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Amistad Incident - THE STORY LIVES ON

THE STORY LIVES ON (Illustration) American History African American History Civil Rights Film Law and Politics Nineteenth Century Life Tragedies and Triumphs Trials Slaves and Slave Owners

Since the film's release, interest in the Amistad Incident has grown.  A ship's replica has sailed from port to port, and artwork imagines what it must have been like for the captives to travel aboard the ship as they crossed the Atlantic on the "Middle Passage."  Image online, courtesy Haytom.  PD 

 

One hundred sixty years after it happened, the Amistad case returned to America’s national dialogue. A 1997 film by Steven Spielberg movingly depicts the story.

  • Anthony Hopkins, as John Quincy Adams, makes the Supreme Court victory seem like a foregone conclusion.  (It wasn't, in real life.)
  • Djimon Hounsou (who speaks Mendi) is a convincing Sengbe ("Joseph Cinque").
  • Matthew McConaughey, portraying Roger Sherman Baldwin, demonstrates the positive side of lawyering.
  • Morgan Freeman, fictitious abolitionist Theodore Joadson, has some of the best scenes in the movie.

Although Joadson was not part of the actual Amistad story, the role exemplifies the important part African-Americans played as the slavery debate pushed the United States toward civil war.

There is an interesting fact about the actor who portrays an elderly Amistad captive. He is Samuel Pieh, the great-great-grandson of Sengbe Pieh.

A lawsuit against Amistad initially threatened its release date. Barbara Chase-Riboud, who wrote Echo of Lions, alleged her book was the basis of the film. Spielberg’s lawyers argued the Amistad story is part of American history, and no author owns the rights to history. The case was settled February 9, 1998.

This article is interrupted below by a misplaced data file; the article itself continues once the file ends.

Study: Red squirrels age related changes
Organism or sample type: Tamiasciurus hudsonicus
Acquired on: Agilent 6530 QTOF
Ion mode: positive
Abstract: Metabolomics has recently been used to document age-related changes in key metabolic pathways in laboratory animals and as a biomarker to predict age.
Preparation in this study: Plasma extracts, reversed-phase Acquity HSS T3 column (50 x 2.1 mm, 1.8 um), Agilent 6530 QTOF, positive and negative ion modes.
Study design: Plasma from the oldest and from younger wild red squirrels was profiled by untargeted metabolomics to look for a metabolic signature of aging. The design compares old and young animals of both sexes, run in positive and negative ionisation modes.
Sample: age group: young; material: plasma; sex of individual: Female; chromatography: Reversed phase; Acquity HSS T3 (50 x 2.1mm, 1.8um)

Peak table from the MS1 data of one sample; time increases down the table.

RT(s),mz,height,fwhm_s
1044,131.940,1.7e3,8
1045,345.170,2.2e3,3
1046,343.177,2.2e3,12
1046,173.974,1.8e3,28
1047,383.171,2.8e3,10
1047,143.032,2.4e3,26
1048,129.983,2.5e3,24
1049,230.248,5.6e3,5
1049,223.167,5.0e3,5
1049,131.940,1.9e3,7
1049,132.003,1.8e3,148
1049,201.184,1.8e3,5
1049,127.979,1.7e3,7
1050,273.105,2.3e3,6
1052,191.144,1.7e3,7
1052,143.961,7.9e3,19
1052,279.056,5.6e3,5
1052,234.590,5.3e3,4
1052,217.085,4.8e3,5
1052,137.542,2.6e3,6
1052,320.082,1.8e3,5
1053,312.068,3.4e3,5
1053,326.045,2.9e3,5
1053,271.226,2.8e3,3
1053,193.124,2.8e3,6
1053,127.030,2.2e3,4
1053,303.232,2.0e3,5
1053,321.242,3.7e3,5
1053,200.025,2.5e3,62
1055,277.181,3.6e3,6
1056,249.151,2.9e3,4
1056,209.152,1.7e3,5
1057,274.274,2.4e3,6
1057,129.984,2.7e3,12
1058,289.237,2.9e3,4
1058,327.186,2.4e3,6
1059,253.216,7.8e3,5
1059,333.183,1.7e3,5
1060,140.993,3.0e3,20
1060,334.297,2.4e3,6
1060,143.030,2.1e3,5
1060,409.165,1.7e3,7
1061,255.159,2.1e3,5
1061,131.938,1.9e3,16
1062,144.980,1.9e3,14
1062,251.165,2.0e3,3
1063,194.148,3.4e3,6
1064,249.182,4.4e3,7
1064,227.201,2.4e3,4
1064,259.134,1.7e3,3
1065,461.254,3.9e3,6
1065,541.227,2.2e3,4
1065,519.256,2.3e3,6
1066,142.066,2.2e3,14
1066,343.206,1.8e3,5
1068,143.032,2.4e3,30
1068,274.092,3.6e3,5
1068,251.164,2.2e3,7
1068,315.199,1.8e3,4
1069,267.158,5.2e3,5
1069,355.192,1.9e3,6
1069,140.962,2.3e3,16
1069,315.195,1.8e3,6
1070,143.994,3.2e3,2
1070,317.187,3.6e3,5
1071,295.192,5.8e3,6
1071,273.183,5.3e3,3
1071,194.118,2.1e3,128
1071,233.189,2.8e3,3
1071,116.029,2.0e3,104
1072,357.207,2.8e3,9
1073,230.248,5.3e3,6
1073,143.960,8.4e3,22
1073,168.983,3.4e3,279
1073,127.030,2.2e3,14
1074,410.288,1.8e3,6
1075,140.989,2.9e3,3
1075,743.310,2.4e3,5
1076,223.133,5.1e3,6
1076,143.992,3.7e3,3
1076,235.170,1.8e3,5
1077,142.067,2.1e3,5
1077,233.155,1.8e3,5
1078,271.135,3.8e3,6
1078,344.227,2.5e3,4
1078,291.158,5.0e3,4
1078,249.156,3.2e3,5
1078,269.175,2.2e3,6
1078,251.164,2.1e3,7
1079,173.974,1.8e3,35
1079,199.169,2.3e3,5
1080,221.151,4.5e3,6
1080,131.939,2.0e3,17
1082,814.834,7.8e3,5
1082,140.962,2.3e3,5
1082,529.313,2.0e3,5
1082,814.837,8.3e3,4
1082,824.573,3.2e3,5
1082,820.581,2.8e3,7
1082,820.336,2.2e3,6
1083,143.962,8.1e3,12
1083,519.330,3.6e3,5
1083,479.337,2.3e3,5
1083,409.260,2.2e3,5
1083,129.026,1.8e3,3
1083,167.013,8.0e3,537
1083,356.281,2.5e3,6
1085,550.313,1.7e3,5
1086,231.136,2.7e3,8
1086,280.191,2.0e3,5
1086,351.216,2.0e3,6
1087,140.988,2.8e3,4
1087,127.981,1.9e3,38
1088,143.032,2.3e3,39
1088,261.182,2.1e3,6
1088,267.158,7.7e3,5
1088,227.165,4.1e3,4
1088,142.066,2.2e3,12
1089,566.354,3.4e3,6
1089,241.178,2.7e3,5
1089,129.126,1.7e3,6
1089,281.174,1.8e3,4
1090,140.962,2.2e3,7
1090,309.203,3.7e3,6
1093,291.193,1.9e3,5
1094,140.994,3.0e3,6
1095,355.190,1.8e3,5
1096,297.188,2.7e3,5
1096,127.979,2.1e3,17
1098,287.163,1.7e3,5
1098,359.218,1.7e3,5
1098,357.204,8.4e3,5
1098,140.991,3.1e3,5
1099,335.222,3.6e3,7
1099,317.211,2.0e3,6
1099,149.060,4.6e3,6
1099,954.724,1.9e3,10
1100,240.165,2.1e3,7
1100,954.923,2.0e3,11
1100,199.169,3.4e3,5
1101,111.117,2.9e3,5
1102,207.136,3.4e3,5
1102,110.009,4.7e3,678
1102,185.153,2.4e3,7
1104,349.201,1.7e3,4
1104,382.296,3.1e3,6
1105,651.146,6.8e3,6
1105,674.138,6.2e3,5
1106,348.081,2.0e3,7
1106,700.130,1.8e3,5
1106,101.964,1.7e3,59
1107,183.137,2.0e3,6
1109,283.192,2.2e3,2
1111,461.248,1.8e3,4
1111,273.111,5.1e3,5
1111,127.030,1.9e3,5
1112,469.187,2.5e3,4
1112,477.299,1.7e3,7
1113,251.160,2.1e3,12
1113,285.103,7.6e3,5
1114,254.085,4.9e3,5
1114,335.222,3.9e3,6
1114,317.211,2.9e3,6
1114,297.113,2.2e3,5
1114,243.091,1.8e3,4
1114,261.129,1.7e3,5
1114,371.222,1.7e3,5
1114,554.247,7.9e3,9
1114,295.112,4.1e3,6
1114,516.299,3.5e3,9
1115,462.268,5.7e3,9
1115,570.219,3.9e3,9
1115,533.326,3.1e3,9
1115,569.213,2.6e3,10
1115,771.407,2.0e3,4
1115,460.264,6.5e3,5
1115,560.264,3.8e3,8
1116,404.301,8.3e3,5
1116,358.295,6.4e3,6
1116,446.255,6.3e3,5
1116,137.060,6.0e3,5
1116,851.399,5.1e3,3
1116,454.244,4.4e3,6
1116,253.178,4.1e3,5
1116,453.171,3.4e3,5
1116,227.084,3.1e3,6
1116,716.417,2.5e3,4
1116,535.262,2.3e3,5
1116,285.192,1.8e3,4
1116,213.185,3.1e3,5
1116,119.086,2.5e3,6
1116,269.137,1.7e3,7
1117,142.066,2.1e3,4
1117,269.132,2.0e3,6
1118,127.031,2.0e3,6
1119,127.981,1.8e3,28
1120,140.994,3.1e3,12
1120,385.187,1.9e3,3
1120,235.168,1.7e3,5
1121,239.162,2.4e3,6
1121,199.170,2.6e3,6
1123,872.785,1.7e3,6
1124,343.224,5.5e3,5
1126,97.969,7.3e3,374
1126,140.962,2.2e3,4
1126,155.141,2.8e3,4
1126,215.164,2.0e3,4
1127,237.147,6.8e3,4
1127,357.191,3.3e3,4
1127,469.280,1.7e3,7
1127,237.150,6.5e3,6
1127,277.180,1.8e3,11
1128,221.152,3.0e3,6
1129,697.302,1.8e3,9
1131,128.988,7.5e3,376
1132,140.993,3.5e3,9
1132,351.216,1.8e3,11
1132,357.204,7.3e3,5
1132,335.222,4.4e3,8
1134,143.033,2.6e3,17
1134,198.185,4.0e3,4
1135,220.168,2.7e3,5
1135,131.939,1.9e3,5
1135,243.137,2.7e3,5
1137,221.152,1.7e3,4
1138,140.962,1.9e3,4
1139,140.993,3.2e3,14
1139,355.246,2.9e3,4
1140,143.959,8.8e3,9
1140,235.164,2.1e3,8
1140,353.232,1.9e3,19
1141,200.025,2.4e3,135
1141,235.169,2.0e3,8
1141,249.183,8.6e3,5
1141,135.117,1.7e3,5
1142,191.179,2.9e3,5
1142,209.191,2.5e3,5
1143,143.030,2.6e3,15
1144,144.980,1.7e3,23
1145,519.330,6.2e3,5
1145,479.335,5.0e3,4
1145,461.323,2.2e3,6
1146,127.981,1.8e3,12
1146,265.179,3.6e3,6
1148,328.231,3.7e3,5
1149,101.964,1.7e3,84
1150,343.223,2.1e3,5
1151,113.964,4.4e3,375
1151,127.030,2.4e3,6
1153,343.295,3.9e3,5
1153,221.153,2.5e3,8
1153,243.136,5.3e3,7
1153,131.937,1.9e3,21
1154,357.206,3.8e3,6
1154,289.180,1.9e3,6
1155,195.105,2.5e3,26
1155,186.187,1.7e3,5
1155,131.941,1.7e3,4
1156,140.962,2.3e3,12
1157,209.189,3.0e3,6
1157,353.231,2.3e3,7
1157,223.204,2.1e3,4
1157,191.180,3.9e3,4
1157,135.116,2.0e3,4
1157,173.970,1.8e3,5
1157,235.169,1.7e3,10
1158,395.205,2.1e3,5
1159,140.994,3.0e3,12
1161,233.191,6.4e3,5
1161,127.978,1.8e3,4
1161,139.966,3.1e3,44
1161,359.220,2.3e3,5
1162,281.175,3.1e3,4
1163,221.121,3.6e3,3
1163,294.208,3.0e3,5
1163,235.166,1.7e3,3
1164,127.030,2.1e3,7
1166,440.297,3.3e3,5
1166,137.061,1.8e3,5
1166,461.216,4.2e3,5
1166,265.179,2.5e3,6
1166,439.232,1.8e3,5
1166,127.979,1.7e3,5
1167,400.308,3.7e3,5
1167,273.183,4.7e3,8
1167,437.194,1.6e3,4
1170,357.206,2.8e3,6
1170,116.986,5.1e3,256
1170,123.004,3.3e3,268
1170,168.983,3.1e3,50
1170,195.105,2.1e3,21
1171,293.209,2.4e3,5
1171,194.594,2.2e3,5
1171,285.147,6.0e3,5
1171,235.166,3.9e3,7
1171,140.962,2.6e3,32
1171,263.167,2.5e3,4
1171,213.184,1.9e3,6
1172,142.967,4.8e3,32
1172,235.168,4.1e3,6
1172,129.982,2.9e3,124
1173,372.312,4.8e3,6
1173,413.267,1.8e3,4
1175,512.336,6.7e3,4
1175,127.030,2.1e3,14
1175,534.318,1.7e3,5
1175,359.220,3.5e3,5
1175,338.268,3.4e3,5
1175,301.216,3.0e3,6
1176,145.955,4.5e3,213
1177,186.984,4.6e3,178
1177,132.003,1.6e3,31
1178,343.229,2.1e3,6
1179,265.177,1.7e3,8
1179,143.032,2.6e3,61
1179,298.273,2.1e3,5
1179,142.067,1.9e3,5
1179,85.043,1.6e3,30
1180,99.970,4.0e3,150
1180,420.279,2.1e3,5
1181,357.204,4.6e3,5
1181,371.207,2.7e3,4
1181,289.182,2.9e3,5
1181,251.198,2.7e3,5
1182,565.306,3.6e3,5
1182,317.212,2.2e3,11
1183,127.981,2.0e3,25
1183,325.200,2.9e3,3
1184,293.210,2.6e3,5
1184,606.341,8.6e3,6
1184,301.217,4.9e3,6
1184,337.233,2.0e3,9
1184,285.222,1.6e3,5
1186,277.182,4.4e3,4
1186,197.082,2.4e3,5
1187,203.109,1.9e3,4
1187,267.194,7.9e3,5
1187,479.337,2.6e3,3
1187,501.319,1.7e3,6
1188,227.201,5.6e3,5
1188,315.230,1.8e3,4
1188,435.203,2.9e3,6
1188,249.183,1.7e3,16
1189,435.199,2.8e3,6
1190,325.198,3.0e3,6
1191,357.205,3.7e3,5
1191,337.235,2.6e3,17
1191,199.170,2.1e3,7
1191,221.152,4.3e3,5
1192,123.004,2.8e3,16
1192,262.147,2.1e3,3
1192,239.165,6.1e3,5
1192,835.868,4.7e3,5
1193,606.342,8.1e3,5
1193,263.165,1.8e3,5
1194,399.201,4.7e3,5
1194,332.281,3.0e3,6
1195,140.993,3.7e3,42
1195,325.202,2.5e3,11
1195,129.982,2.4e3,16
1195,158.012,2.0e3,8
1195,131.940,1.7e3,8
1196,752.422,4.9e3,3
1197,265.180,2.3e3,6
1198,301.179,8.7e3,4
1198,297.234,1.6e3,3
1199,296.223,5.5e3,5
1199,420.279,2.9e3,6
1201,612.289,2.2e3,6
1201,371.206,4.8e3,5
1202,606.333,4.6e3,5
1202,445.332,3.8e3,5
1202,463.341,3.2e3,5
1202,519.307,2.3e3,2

As a response to intense public interest in the Amistad case, a replica of the ship was built at Mystic Seaport in Connecticut. Her keel laying took place on March 8, 1998 - to commemorate the March 9, 1841 date of the Supreme Court decision. The ship, launched in 2000, will be used for educational purposes.

As we conclude our summary of the Amistad case, Sengbe’s most famous words still haunt us:

Brothers, I am resolved that it is better to die than be a white man’s slave...

Sengbe was one of the fortunate few in this dark period of American history. He never was a slave; he did not die a slave.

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Author: Carole D. Bos, J.D. 5124stories and lessons created

Original Release: Oct 07, 2013

Updated Last Revision: Oct 06, 2014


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"THE STORY LIVES ON" AwesomeStories.com. Oct 07, 2013. Oct 24, 2017.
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